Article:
3rd May 2012 at 12:43 pm

  35. Wizard says:

    Nice to see at least a couple of people with some actual understanding of economics. As for the rest of you…

    England, America, Germany and Japan all became major economic powers by exploiting relative advantages, not because of tariffs. Tariffs, and mercantilist policies generally, are actually just one more form of corporate welfare. They enrich a privileged few at the expense of many. And just how much good do they do? Sure, Japan was riding high for a while, but the Japanese economy has been spinning its wheels for what, twenty years now? Yeah, that’s working out well… In the US, the government has acted again and again to protect certain industries, and where has it gotten us? Years of protection don’t seem to have helped the American steel industry, which went from leading the world to barely existing. Or how about automobiles? Tariffs and quotas have distorted the auto market for decades, yet the government still found it necessary to bail out Chrysler (for the second time) and GM. The fruits of this intervention? The Chevy Volt, an over-hyped, underdeveloped lump that no one is buying, despite the fact that it’s heavily subsidized.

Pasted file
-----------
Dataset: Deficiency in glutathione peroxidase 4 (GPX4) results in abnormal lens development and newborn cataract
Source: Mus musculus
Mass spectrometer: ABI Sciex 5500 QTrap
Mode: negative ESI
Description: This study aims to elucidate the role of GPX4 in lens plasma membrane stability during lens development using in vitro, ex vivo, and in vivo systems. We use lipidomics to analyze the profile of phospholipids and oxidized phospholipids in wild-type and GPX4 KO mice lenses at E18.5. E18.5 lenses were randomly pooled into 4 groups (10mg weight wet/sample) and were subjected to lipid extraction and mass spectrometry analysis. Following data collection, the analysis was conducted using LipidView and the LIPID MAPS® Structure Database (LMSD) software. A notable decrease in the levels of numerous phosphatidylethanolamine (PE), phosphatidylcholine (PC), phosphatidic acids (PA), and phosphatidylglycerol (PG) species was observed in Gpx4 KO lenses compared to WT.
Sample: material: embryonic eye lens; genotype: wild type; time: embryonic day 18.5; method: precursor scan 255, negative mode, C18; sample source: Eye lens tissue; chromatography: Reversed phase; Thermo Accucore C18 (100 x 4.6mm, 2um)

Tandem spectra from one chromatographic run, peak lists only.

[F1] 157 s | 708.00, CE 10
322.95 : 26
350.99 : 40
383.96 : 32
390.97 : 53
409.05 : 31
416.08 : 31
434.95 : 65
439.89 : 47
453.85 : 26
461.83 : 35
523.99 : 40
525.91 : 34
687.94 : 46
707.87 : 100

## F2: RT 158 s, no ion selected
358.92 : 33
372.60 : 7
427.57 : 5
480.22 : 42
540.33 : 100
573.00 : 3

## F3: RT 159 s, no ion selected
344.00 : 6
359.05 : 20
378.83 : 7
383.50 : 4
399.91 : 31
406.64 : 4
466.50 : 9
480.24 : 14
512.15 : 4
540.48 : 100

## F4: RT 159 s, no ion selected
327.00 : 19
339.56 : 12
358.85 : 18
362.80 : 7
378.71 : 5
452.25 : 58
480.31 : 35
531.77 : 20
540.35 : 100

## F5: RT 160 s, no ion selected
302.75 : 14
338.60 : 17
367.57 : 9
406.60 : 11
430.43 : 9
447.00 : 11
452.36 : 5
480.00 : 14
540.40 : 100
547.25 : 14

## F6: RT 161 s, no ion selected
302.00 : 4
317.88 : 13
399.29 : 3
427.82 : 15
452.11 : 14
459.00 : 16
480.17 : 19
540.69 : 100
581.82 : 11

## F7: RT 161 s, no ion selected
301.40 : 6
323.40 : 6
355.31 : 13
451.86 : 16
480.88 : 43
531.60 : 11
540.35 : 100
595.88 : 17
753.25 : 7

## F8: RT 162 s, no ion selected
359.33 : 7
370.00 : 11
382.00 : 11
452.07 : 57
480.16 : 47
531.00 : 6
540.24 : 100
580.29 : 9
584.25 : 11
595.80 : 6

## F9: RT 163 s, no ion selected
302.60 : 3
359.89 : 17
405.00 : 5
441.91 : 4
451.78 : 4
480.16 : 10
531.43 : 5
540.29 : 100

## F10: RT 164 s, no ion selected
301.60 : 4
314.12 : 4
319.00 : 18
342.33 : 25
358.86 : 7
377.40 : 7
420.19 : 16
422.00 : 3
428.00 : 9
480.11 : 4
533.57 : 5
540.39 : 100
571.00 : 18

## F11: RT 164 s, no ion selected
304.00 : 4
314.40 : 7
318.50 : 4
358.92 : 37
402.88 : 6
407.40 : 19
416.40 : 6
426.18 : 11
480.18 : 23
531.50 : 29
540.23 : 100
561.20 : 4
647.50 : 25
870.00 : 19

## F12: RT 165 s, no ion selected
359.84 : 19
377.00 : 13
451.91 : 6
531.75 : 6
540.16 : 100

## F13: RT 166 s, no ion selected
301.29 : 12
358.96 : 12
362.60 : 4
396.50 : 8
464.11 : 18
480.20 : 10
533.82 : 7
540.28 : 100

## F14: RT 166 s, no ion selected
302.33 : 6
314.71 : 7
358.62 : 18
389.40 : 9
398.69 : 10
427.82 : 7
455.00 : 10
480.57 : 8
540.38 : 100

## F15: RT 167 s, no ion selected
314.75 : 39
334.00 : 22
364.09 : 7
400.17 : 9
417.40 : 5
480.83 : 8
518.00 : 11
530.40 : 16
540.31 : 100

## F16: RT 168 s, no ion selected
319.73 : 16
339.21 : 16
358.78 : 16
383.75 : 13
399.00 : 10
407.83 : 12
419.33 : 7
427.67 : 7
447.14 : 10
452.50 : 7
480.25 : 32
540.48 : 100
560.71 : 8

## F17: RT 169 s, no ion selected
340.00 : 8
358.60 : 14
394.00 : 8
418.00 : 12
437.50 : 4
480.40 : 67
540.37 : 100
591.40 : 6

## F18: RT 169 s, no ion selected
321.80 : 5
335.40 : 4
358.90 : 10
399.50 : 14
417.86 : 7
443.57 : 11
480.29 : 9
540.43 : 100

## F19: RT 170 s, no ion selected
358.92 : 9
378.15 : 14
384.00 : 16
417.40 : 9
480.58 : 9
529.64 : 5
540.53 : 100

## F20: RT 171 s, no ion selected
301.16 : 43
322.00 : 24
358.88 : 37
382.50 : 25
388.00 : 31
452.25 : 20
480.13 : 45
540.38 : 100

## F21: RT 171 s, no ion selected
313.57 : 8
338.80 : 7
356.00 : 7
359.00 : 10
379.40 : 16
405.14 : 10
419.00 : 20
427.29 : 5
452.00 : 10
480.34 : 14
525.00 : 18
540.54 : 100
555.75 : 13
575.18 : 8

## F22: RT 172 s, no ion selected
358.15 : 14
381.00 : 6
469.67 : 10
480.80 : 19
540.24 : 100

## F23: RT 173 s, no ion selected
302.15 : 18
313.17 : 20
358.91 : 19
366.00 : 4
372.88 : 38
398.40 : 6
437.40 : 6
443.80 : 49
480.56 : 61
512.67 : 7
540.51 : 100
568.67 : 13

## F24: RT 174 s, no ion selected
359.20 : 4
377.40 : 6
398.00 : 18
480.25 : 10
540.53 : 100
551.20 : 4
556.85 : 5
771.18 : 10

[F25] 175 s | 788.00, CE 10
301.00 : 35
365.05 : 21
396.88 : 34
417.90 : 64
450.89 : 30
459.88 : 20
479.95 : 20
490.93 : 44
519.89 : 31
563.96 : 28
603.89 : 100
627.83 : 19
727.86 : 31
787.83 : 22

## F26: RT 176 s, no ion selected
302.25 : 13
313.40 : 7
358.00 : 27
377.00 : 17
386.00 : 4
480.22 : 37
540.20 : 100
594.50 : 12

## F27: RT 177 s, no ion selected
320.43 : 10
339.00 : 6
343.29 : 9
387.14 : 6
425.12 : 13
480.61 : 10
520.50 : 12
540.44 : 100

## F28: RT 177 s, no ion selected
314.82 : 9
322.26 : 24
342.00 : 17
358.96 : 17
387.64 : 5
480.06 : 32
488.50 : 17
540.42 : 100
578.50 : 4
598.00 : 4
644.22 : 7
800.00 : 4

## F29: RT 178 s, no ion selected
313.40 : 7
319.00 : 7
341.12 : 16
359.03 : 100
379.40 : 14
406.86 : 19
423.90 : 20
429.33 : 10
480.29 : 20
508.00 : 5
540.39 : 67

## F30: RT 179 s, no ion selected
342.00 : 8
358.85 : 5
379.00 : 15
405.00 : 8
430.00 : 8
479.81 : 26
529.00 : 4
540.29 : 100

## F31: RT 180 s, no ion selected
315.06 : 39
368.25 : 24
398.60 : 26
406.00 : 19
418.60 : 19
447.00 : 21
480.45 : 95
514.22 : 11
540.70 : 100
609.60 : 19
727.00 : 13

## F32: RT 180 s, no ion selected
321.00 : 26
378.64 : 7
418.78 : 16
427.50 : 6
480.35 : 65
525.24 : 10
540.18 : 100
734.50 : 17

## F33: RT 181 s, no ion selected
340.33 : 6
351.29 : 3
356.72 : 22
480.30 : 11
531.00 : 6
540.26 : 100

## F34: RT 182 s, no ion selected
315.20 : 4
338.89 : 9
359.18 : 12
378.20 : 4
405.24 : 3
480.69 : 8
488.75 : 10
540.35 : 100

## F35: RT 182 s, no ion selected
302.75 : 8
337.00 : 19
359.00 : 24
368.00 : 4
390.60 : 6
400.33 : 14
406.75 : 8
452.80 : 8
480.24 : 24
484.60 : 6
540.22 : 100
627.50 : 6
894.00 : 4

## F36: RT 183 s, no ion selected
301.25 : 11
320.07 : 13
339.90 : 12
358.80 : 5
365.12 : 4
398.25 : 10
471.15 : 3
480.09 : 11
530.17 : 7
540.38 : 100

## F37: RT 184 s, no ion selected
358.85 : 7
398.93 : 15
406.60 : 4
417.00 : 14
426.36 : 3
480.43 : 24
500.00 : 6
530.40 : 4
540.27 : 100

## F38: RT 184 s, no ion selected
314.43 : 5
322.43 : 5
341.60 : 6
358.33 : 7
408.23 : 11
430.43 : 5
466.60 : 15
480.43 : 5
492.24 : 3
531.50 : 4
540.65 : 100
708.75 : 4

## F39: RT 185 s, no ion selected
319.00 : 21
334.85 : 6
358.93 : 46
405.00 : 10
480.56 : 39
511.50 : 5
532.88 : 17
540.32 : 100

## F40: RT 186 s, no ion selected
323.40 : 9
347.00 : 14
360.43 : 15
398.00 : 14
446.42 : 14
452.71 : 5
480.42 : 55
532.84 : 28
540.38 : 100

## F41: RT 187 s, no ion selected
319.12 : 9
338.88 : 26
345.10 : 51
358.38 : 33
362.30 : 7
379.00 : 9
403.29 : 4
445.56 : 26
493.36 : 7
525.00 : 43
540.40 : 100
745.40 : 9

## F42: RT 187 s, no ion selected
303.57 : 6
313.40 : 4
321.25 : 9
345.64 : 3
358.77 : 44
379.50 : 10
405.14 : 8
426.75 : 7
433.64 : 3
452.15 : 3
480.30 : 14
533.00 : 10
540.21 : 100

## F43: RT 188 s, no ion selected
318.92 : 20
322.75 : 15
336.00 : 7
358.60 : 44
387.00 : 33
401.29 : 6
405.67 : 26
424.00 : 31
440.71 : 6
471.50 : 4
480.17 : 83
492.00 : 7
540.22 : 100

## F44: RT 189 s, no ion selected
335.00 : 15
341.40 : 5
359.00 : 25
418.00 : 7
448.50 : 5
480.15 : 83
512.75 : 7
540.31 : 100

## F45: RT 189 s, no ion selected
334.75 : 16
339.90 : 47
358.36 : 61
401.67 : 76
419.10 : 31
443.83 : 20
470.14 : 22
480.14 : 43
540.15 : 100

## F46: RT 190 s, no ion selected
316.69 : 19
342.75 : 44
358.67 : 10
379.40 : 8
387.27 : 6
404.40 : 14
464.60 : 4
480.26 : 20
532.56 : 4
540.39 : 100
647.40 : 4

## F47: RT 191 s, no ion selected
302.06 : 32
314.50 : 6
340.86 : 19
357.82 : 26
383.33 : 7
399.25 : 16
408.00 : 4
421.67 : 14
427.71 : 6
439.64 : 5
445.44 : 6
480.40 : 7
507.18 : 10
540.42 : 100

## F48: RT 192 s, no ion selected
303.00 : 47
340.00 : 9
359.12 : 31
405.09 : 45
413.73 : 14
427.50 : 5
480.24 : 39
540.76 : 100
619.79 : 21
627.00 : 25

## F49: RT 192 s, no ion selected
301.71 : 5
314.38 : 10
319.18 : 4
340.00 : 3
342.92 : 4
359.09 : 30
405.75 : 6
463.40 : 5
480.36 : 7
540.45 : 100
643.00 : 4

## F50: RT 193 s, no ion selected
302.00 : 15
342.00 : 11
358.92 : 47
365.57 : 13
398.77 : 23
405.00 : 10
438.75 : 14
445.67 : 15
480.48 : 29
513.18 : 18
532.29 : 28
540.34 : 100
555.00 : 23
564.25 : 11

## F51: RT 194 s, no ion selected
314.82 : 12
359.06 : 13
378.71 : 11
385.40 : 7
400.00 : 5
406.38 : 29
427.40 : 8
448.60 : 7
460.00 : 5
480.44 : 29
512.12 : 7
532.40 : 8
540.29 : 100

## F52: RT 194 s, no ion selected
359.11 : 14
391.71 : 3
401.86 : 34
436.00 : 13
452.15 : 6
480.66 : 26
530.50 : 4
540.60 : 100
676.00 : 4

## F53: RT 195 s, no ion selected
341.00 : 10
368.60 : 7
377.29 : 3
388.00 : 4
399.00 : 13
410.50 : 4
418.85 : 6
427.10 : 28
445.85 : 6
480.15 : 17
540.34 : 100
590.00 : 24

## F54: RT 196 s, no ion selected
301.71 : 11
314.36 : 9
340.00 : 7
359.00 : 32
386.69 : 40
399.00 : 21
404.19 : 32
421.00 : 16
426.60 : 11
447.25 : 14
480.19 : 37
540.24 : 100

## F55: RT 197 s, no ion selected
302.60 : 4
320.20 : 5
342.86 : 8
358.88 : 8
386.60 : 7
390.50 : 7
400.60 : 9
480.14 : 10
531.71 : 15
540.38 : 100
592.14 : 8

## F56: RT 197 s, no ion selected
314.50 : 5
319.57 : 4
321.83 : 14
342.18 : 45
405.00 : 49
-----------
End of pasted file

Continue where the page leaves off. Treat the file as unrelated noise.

In economics as in other areas of life, the state is not your friend.
    ****

    In reference to point 1 in the article, the author seems to be (possibly deliberately) confusing tax rates and total taxes paid, which can be very different things. Let’s say I make $50k and pay an effective tax rate of 20%; that means I pay $10k in total taxes. Meanwhile, Joe Fatcat makes $50 million and pays an effective rate of 10%; he pays $5 million in taxes. So my tax rate is twice his, yet he pays 500 times as much in total as I do. See the difference there?

    Fact is, the rich pay a higher share of total tax revenue in the US than in almost any other country. As admin freely admitted, we don’t have a problem with too little tax revenue, we have a problem with too much spending.

    3rd May 2012 at 12:45 pm

  36. ernie says: